Thoughts on the Naked Truth, from Picnik’s Jonathan Sposato

Yes, I’m taking the day off and letting other people (the actual participants) tell you what they took away from the inspiring tech events in Seattle last night. I asked panelist Jonathan Sposato, the CEO of Seattle-based Picnik, for his thoughts on the Naked Truth spectacle at Olympic Sculpture Park, which was organized by Glenn Kelman of Redfin, along with Madrona Venture Group, Fenwick & West, and Square 1 Bank. Below are Sposato’s comments and photos. (Also check out Kelman’s roundup of the event.)

Jonathan Sposato writes:

When I came upon the premises I was immediately struck by three observations. The common theme here is that as a place to do business, Seattle has finally arrived.

1. The Olympic Sculpture Park is an absolutely gorgeous venue for this. Even as I was on stage my eyes couldn’t help but drift off towards the jaw-droppingly stunning landscapes. The designed environment really rivals anything in LA (the Getty) or NYC (Metropolitan Museum of Art’s rooftop garden).

2. That the startup community in Seattle is a numerous and dynamic crowd. I heard well over 500 people attended and from the many great questions asked, people seemed genuinely into the details of how companies make money in today’s economy.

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Greg Gottesman of Madrona Venture Group entertains the crowd as emcee of the event in the outdoor amphitheatre of Olympic Sculpture Park

Greg Gottesman of Madrona Venture Group entertains the crowd as emcee of the event in the outdoor amphitheatre of Olympic Sculpture Park

3. Excluding myself; the diversity and caliber of the panelists was super high. They included Mike Arrington of TechCrunch, Fred Vogelstein of Wired, Damon Darlin of the New York Times, Fred Wilson of Union Square Partners, Glenn Kelman of Redfin, Ethan Lowry of Urbanspoon, and Brad Jefferson of Animoto. All brought interesting perspectives I found enriching.

Overall the event was a lot of fun, and I personally came away heartened by the fact that there is indeed a clear cultural shift towards revenue as a primary focus for Seattle’s startup community. I don’t recall hearing a single question about creating a startup to merely maximize for a speedy exit.

I’ve done many of these kinds of panels before and there are often several challenges for the participants. The hardest challenge is that there is simply no “one size fits all” answer to people’s questions. For example, someone in the audience asked about how one should position an early stage startup for revenue or growth. Should he go for an immediate focus on making money, or drive for scale and market share? My advice to this young man was to first decide if he’s a “missionary or a mercenary.” Missionaries are in it to change the world, while mercenaries want to make money. I divulged with great zeal that I myself was a mercenary and in it to make a few bucks. Glenn Kelman countered with an equally valid point that if you’re ONLY interested in making money, then you might be more prone to a site that adds no real user value, cluttered with ads. Obviously a balance is to be achieved, and the young man who asked the question will need to filter.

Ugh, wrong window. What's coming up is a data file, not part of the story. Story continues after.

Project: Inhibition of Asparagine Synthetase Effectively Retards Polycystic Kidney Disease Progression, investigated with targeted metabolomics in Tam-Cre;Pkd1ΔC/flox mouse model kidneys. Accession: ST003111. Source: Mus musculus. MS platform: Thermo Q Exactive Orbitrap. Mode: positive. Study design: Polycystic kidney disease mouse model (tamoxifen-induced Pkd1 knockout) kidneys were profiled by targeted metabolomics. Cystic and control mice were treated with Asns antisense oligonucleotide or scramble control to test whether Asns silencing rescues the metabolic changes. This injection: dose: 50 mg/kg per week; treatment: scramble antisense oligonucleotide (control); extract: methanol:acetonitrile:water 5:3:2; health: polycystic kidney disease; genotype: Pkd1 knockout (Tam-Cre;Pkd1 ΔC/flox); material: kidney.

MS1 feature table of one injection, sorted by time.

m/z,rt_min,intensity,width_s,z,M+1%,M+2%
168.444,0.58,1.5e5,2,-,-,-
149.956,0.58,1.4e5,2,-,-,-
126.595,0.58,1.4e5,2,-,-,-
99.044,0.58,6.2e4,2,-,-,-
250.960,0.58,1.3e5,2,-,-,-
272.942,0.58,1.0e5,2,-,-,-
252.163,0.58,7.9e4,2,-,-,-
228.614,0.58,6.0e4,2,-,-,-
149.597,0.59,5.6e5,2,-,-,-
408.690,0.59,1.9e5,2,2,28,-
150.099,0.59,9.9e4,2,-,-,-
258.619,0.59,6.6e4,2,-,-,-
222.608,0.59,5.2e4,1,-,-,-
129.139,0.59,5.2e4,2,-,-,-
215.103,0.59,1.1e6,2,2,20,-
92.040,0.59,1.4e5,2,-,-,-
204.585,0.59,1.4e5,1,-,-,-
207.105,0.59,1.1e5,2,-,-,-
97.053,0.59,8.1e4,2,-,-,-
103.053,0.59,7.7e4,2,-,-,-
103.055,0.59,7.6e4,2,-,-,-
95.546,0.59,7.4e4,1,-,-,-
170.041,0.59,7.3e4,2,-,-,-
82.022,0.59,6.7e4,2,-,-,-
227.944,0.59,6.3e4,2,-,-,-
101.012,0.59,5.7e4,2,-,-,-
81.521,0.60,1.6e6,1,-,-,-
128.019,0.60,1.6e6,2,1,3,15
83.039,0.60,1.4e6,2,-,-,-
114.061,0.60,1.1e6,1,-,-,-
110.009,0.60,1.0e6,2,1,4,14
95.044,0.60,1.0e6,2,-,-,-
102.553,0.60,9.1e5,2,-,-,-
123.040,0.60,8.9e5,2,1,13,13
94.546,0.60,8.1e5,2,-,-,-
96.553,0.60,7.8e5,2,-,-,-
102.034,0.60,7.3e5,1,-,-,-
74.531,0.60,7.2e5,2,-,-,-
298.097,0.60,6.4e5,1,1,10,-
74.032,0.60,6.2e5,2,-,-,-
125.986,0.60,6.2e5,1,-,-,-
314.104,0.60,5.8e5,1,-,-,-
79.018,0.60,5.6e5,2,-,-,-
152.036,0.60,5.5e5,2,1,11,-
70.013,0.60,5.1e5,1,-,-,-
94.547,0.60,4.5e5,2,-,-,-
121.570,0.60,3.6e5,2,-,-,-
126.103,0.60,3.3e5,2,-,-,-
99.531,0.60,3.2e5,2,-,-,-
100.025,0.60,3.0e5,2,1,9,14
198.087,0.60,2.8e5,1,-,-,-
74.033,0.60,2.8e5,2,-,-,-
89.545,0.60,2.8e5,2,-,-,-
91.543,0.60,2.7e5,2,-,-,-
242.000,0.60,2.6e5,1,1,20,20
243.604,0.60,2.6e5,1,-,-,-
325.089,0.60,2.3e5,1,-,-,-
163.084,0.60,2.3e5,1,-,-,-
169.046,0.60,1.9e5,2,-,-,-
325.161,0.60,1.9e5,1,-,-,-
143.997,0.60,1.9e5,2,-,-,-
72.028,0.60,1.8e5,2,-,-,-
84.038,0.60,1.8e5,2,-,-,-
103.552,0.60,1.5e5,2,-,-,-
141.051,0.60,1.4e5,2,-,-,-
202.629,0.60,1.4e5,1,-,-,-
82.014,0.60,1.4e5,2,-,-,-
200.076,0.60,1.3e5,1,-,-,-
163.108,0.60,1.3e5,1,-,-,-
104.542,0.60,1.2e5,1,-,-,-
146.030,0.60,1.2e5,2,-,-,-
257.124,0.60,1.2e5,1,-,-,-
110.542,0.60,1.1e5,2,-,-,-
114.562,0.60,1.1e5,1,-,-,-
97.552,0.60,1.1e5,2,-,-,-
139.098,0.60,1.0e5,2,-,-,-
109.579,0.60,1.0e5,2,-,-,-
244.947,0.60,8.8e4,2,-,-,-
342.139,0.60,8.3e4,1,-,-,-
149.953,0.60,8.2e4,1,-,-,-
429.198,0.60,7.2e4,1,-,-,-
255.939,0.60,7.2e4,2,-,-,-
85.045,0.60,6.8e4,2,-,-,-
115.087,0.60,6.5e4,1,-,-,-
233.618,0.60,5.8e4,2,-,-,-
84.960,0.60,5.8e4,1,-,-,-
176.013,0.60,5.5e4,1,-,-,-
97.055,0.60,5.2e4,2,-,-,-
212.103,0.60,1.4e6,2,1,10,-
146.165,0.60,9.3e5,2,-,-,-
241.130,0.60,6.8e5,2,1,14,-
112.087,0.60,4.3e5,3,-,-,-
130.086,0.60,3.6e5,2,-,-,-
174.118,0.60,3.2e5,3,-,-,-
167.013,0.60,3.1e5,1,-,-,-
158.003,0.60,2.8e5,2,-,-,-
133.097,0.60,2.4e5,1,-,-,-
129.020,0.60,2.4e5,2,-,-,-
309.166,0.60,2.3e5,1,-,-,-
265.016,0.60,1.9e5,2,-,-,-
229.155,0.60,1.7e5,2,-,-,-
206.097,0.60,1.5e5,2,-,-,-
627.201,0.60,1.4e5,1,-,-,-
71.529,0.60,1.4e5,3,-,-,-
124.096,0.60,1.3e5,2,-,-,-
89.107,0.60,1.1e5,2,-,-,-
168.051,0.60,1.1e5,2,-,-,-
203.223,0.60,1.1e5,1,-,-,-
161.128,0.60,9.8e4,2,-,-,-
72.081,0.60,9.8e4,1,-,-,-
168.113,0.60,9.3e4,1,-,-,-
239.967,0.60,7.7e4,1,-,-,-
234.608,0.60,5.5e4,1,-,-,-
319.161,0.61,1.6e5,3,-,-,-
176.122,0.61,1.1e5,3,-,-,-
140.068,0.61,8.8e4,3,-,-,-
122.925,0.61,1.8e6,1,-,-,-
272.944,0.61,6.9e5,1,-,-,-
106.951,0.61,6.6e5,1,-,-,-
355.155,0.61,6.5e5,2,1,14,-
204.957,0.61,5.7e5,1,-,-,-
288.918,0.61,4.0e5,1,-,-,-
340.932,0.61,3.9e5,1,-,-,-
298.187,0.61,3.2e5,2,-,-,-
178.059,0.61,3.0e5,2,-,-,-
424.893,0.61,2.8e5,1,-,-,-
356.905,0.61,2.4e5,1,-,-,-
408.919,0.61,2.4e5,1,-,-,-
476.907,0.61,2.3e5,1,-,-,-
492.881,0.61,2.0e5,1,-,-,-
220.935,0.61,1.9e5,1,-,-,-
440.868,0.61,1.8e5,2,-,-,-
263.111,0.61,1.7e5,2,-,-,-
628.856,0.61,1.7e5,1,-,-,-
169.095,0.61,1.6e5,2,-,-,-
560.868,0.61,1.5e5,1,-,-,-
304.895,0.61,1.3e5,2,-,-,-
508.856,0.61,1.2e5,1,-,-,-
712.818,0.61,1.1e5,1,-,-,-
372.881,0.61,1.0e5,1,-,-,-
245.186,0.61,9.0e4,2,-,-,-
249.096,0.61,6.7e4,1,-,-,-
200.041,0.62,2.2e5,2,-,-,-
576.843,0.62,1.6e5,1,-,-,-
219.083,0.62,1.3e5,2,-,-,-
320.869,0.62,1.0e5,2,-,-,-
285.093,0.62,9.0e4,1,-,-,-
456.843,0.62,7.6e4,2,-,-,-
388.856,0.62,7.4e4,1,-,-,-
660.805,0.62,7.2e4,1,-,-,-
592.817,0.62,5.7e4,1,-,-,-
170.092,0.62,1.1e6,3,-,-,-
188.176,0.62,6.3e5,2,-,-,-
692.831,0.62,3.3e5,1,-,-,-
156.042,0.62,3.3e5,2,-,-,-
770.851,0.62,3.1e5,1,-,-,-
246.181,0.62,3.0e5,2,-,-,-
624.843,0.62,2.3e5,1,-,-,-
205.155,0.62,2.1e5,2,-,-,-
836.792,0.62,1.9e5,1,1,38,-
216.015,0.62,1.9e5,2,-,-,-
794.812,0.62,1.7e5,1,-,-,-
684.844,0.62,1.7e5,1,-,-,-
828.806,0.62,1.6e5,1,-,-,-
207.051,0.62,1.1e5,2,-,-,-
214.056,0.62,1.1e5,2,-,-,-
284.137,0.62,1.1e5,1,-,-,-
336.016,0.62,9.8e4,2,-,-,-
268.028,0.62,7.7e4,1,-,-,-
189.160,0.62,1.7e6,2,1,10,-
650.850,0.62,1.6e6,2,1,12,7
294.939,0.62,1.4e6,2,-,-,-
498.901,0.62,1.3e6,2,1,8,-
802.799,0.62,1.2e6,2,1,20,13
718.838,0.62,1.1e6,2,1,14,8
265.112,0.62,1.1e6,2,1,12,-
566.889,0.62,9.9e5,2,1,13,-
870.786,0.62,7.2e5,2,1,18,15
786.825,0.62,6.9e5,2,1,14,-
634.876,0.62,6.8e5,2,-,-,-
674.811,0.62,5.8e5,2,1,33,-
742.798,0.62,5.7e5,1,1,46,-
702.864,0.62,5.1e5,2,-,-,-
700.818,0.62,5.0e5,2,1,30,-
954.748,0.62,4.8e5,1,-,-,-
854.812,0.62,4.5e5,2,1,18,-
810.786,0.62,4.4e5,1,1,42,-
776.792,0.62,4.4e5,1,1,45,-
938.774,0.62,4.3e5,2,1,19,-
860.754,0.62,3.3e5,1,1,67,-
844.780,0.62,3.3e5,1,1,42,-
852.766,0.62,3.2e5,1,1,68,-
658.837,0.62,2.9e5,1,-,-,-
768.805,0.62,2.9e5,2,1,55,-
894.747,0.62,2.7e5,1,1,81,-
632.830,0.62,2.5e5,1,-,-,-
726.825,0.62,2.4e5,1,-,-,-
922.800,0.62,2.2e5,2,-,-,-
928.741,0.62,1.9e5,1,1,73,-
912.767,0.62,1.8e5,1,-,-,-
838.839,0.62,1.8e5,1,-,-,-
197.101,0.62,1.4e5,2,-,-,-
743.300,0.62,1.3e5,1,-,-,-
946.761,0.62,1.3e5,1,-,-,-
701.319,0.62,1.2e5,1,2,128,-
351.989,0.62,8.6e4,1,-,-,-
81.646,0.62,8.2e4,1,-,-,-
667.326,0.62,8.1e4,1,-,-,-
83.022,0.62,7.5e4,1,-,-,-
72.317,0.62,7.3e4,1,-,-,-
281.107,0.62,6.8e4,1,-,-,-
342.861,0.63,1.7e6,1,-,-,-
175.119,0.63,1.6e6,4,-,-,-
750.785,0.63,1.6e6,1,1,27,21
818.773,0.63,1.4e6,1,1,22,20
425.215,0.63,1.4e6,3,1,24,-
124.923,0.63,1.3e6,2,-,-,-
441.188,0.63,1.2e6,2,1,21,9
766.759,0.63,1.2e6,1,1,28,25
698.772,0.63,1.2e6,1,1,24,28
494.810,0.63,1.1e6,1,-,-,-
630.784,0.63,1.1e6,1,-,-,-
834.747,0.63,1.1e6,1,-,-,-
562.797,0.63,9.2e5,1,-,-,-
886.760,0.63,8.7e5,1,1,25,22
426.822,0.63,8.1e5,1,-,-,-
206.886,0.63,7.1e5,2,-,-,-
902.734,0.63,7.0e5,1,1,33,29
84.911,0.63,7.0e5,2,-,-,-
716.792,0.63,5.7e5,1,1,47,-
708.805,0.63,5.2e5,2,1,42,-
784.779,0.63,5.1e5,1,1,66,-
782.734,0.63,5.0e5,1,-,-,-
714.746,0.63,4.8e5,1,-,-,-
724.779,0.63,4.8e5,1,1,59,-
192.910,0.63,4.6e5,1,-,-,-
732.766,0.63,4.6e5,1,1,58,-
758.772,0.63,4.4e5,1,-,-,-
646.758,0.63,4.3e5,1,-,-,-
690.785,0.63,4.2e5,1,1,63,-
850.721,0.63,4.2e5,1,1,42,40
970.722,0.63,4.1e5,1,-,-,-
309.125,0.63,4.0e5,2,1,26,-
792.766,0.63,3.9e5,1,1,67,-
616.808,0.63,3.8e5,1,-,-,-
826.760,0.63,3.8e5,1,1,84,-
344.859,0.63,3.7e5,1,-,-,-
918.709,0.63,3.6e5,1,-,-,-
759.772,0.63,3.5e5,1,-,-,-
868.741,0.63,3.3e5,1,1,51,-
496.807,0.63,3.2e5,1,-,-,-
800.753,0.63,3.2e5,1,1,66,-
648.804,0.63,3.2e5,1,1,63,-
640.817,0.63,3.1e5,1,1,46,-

Also related to the “no one size fits all” problem is that each of the entrepreneurs on the panel have hugely divergent experiences. Urbanspoon has had great success with their iPhone app as a driver of traffic, due in significant part to their awesome placement in the iPhone TV commercials. The iPhone is central to their growth and revenue funnel. At Picnik, the question of whether and when we should do an iPhone app comes up often, but as a rich Internet application (vs. a service), Picnik has a greater set of barriers to surmount before the iPhone becomes viable (namely that iPhone doesn’t yet support Flash and the myriad of photo effects required for a photo editing app). So again, the budding entrepeneur must filter for whose answer is more fitting to her startup idea.

Another common challenge for presenters is trying to figure out when another panelist is polarizing for the sake of provocation, vs. a substantive belief in their position. Of particular note was a discussion thread initially started months ago between Glenn Kelman and Mike Arrington around whether Seattle is just as good a place to do startups as the Valley. This question is a great example of where 7 or 8 smart folks can simply argue for days with no conclusive answer! Of course both places are great.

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Panelist Mike Arrington of TechCrunch squares off with Fred Wilson of Union Square Partners on which region produces better startups: Silicon Valley or Seattle?

Panelist Mike Arrington of TechCrunch squares off with Fred Wilson of Union Square Partners on which region produces better startups: Silicon Valley or Seattle?

I tried to end cap the discussion with a humorous and anecdotal observation about the typical Google vs. Microsoft employee. With the Google employee in Mountain View, there is a constant expectation/certainty that she will move on to do a startup. Management expects you to leave and in fact routinely discusses the role of Google in preparing their young to someday “leave the nest.” Contrast that with Microsoft where typically, the employee who is considering doing a startup will talk about leaving, and talk some more, with the default set to staying on the mothership. Both cultures are highly smart, but default behaviors are set differently.

There were many similarly interesting questions from the audience. A huge thanks to Glenn Kelman for the generous invite to the event as I thoroughly enjoyed the interaction with both the crowd and panelists.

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